Since my article Low Vision Train Trekking, I’ve logged a lot of Amtrak miles and have some new tips to share. First of all, you can now purchase e-tickets online, print them out and jump right onto the train. This way you avoid standing in line at the ticket booth or stopping at the Quik-Trak kiosk when you’re running late. Amtrak also sends you a receipt via email, so you don’t have to worry about keeping track of those ticket stubs at the end of a trip. Less paper equals less to lose! The important information on the e-ticket, such as train number and departure time, is displayed in large enough font that even I can read it if I strain a little bit. For comfort, I still rewrite it using a black sharpie.
And the disability discount (15%) is now available for online ticket purchases. I use my new-found extra time packing for the trip instead of (im)patiently waiting on hold for the first available agent, with my credit card ready underneath my CCTV. If you’ve got another adult passenger traveling with you, they get the benefit of the disability discount as well. It’s nice that our traveling partners can save a little bit on the train ticket – a bonus for driving us to that train station and helping us navigate those tricky steps.
When I first navigated Penn Station in New York City this spring, my favorite traveling partner/daughter had to calm me down when I couldn’t figure out what you’re supposed to do to simply get on the right train. Too many signs, lights, and people scurrying by left me overwhelmed. Knowing I had many summer trips coming up through this very station, I walked around to familiarize myself with the sequence of track numbers. Now that I understand the system, I’m an old pro. Knowing where the bathrooms are located is handy, as well as how to get outside for a breath of “fresh” air and satisfy my big city people watching fix.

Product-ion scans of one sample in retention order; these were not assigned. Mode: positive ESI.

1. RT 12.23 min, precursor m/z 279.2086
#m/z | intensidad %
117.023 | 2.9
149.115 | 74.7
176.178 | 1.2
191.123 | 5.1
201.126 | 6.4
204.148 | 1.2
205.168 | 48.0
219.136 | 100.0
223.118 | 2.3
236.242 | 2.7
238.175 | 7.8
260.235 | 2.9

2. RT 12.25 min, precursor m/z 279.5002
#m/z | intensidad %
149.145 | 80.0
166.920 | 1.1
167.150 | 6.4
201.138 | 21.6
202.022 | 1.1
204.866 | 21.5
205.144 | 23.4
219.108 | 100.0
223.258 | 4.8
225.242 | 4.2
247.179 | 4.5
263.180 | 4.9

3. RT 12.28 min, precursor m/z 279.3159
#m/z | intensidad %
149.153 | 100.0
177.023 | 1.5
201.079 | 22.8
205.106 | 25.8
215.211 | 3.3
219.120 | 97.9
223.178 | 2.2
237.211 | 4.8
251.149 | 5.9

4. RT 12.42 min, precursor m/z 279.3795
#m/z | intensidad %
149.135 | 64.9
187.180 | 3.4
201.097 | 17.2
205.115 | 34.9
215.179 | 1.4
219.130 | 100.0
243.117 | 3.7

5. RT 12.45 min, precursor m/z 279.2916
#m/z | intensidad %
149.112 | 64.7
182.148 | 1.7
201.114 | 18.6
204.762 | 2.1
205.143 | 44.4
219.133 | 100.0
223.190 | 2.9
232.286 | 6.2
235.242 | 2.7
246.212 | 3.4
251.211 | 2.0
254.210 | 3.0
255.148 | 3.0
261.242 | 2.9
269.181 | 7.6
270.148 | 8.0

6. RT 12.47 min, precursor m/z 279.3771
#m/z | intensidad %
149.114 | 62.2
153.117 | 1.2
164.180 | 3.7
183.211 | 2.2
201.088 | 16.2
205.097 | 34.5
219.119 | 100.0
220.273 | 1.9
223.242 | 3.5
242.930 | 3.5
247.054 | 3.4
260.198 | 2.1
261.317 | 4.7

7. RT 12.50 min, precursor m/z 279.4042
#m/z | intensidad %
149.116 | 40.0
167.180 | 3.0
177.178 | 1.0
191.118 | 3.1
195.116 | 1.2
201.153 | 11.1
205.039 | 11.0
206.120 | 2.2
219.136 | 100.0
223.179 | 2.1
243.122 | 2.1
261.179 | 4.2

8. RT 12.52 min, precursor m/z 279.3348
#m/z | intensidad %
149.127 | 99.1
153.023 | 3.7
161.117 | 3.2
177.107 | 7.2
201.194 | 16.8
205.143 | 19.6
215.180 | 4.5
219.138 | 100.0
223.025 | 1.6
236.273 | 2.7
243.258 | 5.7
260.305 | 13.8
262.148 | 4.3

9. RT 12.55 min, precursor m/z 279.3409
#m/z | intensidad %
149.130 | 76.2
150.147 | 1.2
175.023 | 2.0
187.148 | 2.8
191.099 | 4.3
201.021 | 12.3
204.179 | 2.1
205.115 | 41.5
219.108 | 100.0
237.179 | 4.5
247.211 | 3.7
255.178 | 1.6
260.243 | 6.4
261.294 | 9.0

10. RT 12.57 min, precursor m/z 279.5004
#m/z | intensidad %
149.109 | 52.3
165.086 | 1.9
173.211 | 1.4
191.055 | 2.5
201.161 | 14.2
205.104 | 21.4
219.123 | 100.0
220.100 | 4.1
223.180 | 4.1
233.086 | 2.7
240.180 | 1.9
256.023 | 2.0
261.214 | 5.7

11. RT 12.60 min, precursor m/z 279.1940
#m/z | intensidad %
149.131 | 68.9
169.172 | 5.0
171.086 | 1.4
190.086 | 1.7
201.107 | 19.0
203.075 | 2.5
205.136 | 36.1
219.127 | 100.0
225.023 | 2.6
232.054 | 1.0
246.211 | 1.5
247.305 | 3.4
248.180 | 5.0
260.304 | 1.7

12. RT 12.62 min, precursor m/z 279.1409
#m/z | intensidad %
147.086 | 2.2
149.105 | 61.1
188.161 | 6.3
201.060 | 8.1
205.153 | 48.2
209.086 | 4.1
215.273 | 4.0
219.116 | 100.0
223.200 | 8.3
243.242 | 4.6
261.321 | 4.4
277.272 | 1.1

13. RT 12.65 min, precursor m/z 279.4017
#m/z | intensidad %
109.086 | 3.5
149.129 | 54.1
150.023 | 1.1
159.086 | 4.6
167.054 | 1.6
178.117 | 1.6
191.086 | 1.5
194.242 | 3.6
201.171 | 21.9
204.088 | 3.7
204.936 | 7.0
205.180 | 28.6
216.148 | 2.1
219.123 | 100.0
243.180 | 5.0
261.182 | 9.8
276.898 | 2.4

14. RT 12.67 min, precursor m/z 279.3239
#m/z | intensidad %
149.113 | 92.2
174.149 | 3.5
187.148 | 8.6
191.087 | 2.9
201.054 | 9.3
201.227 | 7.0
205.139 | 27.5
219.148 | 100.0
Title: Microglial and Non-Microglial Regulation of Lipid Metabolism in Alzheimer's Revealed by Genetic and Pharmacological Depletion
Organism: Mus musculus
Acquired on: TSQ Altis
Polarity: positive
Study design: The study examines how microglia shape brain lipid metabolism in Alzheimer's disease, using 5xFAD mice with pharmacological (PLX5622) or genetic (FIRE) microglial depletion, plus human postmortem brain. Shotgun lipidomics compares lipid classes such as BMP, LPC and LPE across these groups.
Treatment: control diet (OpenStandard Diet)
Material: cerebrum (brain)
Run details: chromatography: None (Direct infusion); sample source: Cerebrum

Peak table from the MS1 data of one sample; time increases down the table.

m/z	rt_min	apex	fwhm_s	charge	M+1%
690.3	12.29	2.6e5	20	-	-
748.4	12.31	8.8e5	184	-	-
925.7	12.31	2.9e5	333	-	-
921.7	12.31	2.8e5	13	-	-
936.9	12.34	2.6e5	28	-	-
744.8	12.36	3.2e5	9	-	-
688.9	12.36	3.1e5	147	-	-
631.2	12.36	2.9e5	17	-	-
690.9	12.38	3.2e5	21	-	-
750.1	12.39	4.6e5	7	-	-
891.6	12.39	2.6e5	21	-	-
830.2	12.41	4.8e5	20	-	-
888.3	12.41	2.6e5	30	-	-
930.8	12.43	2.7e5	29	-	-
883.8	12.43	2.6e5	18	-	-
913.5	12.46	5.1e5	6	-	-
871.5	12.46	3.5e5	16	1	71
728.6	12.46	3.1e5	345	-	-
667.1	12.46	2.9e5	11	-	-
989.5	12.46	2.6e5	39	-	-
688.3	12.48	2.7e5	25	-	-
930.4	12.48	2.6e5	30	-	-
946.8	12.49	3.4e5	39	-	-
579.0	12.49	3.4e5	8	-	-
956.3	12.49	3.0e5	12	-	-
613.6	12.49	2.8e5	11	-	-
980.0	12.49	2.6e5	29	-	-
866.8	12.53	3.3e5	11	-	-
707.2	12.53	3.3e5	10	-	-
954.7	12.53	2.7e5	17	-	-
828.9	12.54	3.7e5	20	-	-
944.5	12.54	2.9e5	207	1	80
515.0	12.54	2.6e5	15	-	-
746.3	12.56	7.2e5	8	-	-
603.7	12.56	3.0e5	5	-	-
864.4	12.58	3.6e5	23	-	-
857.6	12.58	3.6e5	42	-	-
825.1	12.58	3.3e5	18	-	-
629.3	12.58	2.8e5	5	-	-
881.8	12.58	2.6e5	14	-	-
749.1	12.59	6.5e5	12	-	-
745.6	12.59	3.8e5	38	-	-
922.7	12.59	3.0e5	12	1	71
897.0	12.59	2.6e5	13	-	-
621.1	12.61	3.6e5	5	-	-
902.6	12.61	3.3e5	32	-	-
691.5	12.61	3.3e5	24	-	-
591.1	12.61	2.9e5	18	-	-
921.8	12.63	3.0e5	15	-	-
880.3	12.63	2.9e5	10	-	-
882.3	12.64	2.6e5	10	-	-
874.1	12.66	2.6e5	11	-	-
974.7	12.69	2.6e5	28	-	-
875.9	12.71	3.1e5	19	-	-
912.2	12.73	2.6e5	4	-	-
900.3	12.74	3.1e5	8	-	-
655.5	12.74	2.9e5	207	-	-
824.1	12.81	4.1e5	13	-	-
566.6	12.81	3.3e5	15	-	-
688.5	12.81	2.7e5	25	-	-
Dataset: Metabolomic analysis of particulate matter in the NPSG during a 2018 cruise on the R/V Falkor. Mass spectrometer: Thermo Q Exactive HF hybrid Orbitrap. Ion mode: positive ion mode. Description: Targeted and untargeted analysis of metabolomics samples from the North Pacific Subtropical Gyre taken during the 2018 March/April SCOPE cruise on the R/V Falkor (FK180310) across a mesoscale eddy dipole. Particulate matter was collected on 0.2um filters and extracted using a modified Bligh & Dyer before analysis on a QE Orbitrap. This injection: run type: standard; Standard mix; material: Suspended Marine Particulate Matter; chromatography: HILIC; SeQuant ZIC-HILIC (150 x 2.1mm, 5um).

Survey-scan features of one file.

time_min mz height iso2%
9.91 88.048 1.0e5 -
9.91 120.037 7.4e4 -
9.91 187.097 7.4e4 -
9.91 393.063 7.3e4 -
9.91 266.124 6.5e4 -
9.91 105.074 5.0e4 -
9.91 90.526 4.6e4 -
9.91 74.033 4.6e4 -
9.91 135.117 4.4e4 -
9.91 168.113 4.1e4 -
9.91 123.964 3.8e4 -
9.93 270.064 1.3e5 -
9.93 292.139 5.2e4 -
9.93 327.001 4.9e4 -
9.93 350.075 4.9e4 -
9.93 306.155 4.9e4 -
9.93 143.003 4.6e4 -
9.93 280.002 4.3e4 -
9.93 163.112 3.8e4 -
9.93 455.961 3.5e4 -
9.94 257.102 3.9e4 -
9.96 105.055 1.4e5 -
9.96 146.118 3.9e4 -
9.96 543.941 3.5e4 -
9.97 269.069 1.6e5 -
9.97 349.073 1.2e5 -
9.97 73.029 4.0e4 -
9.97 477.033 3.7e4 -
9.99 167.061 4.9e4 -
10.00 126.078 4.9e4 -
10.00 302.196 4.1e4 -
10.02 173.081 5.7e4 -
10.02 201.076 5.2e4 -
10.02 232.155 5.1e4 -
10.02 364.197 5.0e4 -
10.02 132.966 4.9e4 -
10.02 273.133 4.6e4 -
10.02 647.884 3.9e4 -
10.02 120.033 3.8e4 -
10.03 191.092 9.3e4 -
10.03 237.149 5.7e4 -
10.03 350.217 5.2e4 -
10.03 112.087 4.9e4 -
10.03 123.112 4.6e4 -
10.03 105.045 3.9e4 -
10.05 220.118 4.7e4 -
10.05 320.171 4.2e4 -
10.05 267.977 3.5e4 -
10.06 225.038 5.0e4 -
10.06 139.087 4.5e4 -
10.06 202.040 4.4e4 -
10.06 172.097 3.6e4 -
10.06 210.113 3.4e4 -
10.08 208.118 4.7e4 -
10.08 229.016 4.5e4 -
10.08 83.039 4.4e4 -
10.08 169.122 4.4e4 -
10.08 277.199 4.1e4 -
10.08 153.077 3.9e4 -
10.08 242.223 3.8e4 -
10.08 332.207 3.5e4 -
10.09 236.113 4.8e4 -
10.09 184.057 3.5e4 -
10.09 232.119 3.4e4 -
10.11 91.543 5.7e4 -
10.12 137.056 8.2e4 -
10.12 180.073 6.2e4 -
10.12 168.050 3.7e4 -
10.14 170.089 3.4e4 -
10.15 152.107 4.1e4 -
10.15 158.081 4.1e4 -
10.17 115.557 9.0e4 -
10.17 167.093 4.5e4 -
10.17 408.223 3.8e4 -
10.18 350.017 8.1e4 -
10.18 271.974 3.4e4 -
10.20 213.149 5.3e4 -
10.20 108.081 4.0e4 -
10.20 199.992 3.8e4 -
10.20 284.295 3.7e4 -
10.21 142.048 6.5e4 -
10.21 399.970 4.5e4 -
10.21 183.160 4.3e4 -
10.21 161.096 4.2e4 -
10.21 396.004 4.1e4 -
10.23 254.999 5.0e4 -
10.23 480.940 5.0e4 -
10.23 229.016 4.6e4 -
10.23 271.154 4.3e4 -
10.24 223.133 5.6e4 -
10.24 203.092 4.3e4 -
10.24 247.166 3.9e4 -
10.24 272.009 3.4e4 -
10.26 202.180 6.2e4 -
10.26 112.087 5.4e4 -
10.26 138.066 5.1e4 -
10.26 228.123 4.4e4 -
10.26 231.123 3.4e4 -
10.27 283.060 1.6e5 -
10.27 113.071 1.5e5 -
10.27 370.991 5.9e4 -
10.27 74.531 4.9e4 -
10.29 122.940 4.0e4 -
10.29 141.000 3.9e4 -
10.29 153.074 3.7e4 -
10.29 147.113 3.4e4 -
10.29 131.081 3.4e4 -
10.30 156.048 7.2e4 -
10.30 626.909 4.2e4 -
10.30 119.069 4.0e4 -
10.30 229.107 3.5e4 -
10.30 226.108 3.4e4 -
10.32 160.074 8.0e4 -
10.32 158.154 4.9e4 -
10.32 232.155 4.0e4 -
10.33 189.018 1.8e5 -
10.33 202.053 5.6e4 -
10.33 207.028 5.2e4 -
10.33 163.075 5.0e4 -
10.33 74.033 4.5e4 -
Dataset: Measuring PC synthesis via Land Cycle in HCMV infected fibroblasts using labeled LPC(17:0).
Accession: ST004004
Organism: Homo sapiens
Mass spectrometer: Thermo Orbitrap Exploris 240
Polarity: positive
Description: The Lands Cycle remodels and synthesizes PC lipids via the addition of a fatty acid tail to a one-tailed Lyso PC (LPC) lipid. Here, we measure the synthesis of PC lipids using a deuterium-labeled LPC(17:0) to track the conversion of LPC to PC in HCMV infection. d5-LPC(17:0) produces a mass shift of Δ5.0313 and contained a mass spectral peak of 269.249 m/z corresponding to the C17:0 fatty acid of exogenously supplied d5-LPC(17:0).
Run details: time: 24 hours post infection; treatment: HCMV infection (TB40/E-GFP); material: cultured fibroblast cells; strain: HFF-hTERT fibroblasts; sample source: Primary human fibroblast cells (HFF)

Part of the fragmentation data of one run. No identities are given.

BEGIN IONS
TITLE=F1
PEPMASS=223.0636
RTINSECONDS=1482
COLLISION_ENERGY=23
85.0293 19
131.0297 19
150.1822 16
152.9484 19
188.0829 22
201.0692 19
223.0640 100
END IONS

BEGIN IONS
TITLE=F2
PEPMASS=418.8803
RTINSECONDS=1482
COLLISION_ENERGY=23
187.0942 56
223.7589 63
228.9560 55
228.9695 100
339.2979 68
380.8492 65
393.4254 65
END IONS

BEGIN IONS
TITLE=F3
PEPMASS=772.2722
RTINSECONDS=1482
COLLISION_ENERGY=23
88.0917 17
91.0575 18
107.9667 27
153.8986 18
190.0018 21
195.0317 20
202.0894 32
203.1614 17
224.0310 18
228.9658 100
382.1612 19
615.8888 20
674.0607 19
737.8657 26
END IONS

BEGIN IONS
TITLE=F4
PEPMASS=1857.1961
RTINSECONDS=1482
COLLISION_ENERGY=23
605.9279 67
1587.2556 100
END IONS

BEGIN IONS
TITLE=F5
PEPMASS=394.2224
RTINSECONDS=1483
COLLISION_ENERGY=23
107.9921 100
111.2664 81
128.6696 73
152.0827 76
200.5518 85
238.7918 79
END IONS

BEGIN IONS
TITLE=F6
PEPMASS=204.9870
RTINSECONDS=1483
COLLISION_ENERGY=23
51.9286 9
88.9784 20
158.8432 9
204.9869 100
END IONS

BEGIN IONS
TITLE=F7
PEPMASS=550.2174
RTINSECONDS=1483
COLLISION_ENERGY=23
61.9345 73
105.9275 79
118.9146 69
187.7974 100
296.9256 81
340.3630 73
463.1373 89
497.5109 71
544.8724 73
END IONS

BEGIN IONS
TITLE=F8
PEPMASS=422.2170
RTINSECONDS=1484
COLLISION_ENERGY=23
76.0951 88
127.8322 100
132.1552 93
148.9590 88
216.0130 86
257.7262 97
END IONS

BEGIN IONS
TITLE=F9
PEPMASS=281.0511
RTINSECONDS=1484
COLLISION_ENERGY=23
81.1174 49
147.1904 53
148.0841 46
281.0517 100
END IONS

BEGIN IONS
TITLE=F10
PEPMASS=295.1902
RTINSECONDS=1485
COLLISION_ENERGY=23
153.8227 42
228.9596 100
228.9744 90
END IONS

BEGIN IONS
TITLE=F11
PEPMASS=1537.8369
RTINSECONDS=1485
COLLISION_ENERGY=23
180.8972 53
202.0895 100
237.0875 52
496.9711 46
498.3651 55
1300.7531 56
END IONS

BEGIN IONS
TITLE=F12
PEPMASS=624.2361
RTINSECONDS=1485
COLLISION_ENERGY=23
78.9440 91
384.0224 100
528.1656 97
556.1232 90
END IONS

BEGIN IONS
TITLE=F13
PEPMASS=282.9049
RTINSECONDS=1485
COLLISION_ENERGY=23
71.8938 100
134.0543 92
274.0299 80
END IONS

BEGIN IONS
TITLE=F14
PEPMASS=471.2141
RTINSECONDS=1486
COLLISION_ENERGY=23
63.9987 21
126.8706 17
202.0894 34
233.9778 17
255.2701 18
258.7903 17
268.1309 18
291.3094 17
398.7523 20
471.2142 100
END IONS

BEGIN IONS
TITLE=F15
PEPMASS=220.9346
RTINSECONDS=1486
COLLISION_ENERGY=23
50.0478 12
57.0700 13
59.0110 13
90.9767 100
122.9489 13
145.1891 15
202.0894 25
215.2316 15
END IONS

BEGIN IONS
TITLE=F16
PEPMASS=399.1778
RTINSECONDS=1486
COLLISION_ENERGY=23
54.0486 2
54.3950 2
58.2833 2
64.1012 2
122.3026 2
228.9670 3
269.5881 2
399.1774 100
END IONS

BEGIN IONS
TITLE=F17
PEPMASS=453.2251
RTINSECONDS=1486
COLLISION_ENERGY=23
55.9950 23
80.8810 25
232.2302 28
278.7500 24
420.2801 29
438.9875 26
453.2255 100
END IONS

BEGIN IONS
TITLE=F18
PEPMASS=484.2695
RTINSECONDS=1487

Amtrak has a Red Cap service for assisting those with special needs. They can walk you right down onto the train. I used this until I was comfortable with going it alone. Now I just go to their desk near the waiting area and ask for my train’s track number since I can’t read the big sign. This has come in handy when I had quick connections and knowing how to get to the right train by myself was quicker than waiting for the Red Cap service if they were busy.
As there is an app for everything, Amtrak has an app that allows me to check the train status from my iPhone. It’s nice to know ahead of time if I’ll be able to make a connection. I haven’t missed one yet on my many trips through Penn station to get to my clinical trial appointments in Philadelphia. There’s nothing like a train ride to reflect and think ahead, for life doesn’t stand still while you’re snacking on train food. Do you know Americans drink way too much coffee? Just a traveling observation I thought I’d pass on.